Author: Ashley Johnson, Allergychoices
Allergies are on the rise! According to the Centers for Disease Control and Prevention, from 1997 to 2011, food and skin allergies increased in children under the age of 18. In addition, inhalant and environmental allergen complaints grow among the general population. There are many theories as to why allergic disease is increasing including the hygiene hypothesis, as well as longer allergy seasons due to global climate change.
The most supported theory behind the increase of allergies is the hygiene hypothesis. The AAAAI (American Academy of Allergy Asthma & Immunology) states that the hygiene hypotheses, “…suggests that living conditions in much of the world might be too clean and that kids aren’t being exposed to germs that train their immune systems to tell the difference between harmless and harmful irritants.”
The theory was first introduced in the late 1980s by David P. Strachan, a professor of epidemiology. Today the theory is supported by several studies that show that in developed countries where there is better sanitation, water supplies, and children with fewer infections, there is a significant increase in allergy compared to populations in less developed areas.
Increased exposures to endotoxins, a poisonous substance present in certain bacteria that stimulate and “educate” the immune system, decreases allergic inflammation. In accordance with the Food and Drug Administration (FDA), the hygiene hypothesis suggests that the immune system must be educated to properly function so it can learn to defend against infectious organisms.
There is still more research to be done regarding different lifestyles in developed and underdeveloped countries that lead to protection against the development of allergies, as well as an expansion of current research looking at ways to prevent the development of allergies.
Global climate change
Though sometimes a controversial issue, global climate change is also thought to be, in part, responsible for an increase in allergies, making the matter not only an environmental issue but also a health issue. The National Wildlife Federation says that due to climate change, environmental allergies will worsen for approximately 25 million Americans. This is due to allergen triggers such as ragweed that grows faster and produces more pollen under increased carbon dioxide levels. In addition, warmer conditions lead to expansions of allergenic trees, and also increase the amount of fungal antigens in the air. This theory was supported by data from pollen count trends collected by the National Allergy Bureau pollen stations (one of which is located at Allergy Associates of La Crosse in Onalaska, WI).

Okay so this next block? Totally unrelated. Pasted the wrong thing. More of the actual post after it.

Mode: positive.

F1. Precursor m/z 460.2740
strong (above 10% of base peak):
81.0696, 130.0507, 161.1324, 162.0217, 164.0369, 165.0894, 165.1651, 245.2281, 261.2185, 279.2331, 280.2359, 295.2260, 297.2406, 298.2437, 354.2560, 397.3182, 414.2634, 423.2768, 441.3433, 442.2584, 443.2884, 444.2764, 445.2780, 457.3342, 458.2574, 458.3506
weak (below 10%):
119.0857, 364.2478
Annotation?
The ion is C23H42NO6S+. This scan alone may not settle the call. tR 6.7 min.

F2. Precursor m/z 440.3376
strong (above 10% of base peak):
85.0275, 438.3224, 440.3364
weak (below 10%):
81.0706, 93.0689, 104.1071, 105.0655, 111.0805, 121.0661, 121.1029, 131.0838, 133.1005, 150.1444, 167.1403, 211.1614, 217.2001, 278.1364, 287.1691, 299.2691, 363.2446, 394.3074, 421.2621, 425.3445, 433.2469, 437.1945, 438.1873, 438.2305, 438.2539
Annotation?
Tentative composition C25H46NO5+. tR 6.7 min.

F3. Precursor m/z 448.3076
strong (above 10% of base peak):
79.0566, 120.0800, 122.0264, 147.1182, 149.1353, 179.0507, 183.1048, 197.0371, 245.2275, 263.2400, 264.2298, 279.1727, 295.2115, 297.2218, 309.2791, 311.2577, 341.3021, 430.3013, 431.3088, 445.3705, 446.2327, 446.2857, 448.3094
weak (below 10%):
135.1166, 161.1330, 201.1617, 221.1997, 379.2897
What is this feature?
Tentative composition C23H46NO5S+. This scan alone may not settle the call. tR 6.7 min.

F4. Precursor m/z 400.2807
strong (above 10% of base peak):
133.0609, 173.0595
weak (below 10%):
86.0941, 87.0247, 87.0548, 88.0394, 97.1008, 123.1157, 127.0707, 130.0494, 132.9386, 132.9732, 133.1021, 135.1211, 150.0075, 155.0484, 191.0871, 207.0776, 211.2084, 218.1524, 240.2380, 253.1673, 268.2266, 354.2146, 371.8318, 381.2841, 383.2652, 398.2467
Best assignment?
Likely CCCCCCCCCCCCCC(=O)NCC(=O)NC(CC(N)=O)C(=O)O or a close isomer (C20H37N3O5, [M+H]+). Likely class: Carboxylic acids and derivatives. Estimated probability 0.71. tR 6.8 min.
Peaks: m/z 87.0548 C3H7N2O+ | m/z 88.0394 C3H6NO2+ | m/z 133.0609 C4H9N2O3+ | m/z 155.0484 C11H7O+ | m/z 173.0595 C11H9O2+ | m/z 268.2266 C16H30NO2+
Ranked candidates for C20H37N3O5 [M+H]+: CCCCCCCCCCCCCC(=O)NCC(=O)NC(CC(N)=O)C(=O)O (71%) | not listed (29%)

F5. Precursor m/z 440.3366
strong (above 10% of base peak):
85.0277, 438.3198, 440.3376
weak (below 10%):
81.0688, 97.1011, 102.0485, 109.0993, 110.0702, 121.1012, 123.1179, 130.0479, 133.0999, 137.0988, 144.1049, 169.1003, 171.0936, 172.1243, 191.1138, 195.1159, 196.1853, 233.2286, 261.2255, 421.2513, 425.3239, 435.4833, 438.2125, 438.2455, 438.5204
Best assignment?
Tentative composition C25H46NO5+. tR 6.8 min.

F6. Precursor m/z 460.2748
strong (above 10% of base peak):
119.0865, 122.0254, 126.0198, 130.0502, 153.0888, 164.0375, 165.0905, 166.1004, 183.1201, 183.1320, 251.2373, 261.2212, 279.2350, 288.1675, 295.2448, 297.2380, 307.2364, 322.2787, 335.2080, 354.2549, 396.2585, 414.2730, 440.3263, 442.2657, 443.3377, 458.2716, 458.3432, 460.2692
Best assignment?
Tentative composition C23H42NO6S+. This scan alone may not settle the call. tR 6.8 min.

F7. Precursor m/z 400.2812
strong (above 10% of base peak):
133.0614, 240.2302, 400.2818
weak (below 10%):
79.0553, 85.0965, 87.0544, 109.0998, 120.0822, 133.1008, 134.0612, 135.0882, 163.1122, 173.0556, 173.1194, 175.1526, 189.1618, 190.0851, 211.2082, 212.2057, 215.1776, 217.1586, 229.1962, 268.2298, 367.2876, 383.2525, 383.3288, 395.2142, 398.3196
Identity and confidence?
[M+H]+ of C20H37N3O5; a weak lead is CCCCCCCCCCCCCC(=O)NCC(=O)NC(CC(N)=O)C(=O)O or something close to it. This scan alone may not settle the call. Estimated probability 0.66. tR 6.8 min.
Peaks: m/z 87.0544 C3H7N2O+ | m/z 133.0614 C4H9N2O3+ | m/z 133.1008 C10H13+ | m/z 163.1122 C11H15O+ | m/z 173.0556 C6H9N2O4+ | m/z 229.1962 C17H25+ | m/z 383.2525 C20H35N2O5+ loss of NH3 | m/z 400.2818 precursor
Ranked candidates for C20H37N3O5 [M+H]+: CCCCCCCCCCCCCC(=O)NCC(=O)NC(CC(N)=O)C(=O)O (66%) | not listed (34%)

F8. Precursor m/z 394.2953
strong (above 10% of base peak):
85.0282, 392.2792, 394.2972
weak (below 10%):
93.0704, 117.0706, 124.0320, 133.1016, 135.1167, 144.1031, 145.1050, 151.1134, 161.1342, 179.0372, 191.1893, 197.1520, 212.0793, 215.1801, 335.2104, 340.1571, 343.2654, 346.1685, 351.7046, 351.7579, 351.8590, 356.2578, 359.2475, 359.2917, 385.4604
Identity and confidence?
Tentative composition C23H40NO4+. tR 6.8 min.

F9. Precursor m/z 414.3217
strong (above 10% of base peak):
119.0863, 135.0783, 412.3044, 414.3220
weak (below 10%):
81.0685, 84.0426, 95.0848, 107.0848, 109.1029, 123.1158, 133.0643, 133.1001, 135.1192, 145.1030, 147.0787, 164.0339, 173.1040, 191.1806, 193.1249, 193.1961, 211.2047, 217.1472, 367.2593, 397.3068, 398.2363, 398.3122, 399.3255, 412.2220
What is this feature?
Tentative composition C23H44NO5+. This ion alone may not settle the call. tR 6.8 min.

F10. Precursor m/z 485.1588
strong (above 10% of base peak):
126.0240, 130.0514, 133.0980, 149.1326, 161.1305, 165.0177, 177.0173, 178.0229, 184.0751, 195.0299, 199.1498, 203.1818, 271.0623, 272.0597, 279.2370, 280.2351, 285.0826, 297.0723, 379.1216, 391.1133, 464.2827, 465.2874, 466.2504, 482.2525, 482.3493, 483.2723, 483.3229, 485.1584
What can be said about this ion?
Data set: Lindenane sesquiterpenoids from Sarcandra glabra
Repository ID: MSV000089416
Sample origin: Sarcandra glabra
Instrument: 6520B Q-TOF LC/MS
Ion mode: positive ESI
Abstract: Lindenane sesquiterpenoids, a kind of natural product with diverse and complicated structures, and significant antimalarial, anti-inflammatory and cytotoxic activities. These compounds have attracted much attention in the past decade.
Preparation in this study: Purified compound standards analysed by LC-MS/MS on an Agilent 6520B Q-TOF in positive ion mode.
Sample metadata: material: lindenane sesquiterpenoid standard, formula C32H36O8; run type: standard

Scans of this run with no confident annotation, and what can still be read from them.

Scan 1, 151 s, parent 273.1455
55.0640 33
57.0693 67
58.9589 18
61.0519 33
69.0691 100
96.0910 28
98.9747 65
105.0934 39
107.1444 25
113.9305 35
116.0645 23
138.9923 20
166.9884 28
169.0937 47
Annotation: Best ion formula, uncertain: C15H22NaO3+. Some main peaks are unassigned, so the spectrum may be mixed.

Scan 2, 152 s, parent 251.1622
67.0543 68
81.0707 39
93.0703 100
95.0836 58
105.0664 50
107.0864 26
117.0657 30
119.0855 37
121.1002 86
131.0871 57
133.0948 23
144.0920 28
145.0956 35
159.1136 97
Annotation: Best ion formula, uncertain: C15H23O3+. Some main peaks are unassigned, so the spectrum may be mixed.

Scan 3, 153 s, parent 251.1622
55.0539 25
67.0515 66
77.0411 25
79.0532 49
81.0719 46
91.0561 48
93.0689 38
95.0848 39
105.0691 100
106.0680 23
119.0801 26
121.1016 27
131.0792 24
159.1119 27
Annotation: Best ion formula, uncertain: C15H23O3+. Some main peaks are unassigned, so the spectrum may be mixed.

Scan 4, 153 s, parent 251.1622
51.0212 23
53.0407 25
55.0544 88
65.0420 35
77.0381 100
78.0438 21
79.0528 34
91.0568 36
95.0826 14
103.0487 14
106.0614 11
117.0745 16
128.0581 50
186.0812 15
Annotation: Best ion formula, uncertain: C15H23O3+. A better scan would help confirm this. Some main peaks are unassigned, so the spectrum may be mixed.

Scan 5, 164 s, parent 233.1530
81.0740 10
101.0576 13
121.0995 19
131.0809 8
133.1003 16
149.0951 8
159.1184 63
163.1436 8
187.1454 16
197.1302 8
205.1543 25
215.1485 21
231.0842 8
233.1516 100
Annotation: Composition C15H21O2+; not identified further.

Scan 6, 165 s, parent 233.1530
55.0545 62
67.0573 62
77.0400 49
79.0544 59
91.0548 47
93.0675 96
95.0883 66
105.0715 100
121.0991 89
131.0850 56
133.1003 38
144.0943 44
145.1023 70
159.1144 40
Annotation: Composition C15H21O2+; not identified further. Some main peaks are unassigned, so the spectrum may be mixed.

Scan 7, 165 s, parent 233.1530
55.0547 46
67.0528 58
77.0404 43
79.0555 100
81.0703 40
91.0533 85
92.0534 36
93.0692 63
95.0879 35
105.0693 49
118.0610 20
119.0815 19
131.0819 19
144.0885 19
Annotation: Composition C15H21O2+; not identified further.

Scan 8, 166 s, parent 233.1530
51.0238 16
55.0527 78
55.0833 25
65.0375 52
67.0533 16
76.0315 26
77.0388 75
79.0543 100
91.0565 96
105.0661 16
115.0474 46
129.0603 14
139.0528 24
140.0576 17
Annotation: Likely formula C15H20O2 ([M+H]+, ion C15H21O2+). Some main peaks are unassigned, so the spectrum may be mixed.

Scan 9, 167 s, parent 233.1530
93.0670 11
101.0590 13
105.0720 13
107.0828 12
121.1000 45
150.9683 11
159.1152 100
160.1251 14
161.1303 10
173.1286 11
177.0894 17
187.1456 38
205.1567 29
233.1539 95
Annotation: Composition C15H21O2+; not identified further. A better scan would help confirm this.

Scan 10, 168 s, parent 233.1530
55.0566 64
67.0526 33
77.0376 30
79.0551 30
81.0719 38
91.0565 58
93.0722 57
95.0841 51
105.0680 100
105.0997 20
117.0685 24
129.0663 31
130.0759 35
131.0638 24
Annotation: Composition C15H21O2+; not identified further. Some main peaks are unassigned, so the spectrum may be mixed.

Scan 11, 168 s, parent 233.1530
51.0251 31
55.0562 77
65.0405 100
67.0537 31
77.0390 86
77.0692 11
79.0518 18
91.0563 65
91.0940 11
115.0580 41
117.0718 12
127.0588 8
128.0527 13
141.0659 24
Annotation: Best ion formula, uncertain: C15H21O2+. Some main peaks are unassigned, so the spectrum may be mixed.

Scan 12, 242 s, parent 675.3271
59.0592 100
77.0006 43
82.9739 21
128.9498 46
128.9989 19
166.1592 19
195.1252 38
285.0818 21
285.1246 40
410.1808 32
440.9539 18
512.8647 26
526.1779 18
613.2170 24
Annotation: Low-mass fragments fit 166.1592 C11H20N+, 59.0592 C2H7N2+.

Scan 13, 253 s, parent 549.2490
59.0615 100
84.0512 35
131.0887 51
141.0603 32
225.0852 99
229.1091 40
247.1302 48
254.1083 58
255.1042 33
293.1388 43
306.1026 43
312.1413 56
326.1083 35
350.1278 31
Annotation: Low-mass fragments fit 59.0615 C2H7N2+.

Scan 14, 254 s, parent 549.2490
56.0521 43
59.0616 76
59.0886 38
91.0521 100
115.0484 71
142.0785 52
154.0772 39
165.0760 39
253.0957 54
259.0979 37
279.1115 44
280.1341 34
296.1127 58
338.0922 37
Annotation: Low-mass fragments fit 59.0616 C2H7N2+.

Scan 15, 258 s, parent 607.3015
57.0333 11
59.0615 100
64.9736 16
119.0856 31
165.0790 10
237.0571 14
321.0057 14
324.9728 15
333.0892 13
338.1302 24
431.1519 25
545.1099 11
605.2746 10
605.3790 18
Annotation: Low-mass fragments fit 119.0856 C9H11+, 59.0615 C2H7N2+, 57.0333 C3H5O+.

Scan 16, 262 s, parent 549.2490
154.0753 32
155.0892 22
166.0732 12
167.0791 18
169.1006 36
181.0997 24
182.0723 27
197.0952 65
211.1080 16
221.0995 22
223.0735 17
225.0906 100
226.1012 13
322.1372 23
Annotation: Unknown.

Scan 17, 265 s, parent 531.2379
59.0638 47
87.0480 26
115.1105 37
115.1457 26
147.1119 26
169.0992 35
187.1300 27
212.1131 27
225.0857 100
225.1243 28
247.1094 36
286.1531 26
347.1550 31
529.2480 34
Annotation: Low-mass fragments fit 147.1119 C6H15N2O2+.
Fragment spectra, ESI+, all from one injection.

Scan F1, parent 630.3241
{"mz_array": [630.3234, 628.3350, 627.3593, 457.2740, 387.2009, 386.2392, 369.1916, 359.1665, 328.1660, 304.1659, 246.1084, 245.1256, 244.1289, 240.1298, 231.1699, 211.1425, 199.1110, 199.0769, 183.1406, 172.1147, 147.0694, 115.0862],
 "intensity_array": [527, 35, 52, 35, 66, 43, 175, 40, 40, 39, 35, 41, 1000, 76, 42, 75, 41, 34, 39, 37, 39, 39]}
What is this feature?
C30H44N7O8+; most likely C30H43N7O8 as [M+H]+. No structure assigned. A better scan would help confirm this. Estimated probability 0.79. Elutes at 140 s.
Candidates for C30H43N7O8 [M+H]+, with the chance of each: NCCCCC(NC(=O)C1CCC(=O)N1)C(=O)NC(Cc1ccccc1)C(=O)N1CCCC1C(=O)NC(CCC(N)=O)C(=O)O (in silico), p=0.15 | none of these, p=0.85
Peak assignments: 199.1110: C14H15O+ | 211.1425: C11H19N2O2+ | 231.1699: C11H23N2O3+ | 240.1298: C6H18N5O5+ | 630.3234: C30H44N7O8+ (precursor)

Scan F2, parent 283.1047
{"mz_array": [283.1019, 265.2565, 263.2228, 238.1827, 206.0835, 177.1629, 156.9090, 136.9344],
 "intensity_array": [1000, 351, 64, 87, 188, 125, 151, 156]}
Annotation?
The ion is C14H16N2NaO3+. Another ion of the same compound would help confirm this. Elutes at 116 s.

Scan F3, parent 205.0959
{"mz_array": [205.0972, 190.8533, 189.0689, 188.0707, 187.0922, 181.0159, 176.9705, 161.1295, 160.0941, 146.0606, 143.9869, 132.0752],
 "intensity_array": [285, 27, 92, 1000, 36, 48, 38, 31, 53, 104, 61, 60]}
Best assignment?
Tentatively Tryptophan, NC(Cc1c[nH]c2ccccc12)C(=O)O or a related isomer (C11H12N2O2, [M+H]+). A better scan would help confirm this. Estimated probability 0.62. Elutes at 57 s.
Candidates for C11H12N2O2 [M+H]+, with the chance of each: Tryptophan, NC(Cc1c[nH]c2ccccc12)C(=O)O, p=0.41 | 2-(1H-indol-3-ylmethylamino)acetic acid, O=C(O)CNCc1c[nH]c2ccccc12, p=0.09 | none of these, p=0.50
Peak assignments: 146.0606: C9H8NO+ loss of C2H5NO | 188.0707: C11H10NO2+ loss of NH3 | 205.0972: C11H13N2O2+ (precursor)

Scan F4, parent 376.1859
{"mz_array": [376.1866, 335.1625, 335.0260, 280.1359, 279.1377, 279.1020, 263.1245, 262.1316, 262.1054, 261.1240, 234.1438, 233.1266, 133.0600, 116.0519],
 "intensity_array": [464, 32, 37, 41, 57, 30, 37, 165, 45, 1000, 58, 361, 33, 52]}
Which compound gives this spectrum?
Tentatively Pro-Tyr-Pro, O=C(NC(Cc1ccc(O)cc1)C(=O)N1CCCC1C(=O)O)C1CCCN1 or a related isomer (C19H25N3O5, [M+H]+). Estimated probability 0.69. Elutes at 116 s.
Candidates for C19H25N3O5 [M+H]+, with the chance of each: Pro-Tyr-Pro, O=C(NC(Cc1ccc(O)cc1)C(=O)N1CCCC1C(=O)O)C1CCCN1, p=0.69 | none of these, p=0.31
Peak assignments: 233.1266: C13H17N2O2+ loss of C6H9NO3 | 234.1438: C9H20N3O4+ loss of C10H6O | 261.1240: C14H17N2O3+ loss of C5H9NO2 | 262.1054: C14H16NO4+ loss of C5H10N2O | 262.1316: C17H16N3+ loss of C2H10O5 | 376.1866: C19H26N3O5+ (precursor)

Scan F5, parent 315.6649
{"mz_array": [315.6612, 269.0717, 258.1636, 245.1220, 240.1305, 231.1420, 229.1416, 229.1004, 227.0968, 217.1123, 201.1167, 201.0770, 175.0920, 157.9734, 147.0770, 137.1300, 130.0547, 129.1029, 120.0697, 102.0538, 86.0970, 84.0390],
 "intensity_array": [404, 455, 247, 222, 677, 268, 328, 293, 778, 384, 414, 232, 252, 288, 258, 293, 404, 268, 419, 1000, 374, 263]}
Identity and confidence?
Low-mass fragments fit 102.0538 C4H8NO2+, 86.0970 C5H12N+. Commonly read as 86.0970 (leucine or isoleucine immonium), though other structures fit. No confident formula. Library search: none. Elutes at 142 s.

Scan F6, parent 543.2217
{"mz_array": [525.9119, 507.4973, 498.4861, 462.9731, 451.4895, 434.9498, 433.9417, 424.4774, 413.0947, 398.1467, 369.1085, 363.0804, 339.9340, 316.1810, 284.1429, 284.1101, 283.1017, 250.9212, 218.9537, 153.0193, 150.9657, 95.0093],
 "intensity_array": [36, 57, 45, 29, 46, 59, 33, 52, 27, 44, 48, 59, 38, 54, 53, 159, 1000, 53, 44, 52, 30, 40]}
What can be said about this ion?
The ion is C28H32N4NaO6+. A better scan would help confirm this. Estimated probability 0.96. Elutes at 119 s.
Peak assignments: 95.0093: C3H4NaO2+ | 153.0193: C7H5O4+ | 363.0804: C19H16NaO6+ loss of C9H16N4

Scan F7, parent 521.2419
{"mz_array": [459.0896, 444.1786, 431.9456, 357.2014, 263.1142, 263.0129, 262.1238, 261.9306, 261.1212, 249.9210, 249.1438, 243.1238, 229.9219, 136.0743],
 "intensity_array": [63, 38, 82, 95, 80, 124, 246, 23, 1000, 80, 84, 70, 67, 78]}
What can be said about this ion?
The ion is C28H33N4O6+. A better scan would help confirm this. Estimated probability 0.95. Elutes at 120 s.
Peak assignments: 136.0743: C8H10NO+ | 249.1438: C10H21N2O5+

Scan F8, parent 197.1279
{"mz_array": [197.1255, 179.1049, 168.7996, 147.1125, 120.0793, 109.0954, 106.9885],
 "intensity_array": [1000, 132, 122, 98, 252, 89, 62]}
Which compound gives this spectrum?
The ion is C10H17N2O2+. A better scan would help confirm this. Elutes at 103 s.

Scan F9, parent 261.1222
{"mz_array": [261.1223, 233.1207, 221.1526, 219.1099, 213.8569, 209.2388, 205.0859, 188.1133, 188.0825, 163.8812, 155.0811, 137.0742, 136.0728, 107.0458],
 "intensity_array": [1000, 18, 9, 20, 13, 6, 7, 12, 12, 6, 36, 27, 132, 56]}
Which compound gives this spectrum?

Other effects of climate change include the increase of allergic asthma attacks due to the exacerbation of air pollution and pollen production in cities that leads to the “Urban Heat Island Effect.” As a result of these environmental changes the American College of Allergy, Asthma & Immunology says “…hay fever or seasonal allergic rhinitis lasts up to three weeks longer than it used to, and the further north you live, the longer you have to wait for relief.”
Researchers note that changes in reporting of allergic conditions may also be a factor in increased reporting of allergies, but seem to concur that more people are seeing stronger reactions to substances that normally should not cause problems. Changes in the global diet and gut bacteria are also considered to be potential influencing factors.
More people suffering from allergy
The key takeaway is that more people are suffering from allergy, and the impact is being felt through the growing number of related health issues and healthcare costs.
The outdated solution to try to avoid allergens is increasingly difficult, and unnecessary. Lifestyle and dietary modifications are great first steps. Immunotherapy, notably custom sublingual immunotherapy that addresses specific allergic issues, is becoming one of the most accessible and affordable ways to retrain the body to tolerate problem allergens long term. As more people suffer from allergy, helping them access disease modifying treatment like sublingual immunotherapy has never been more necessary.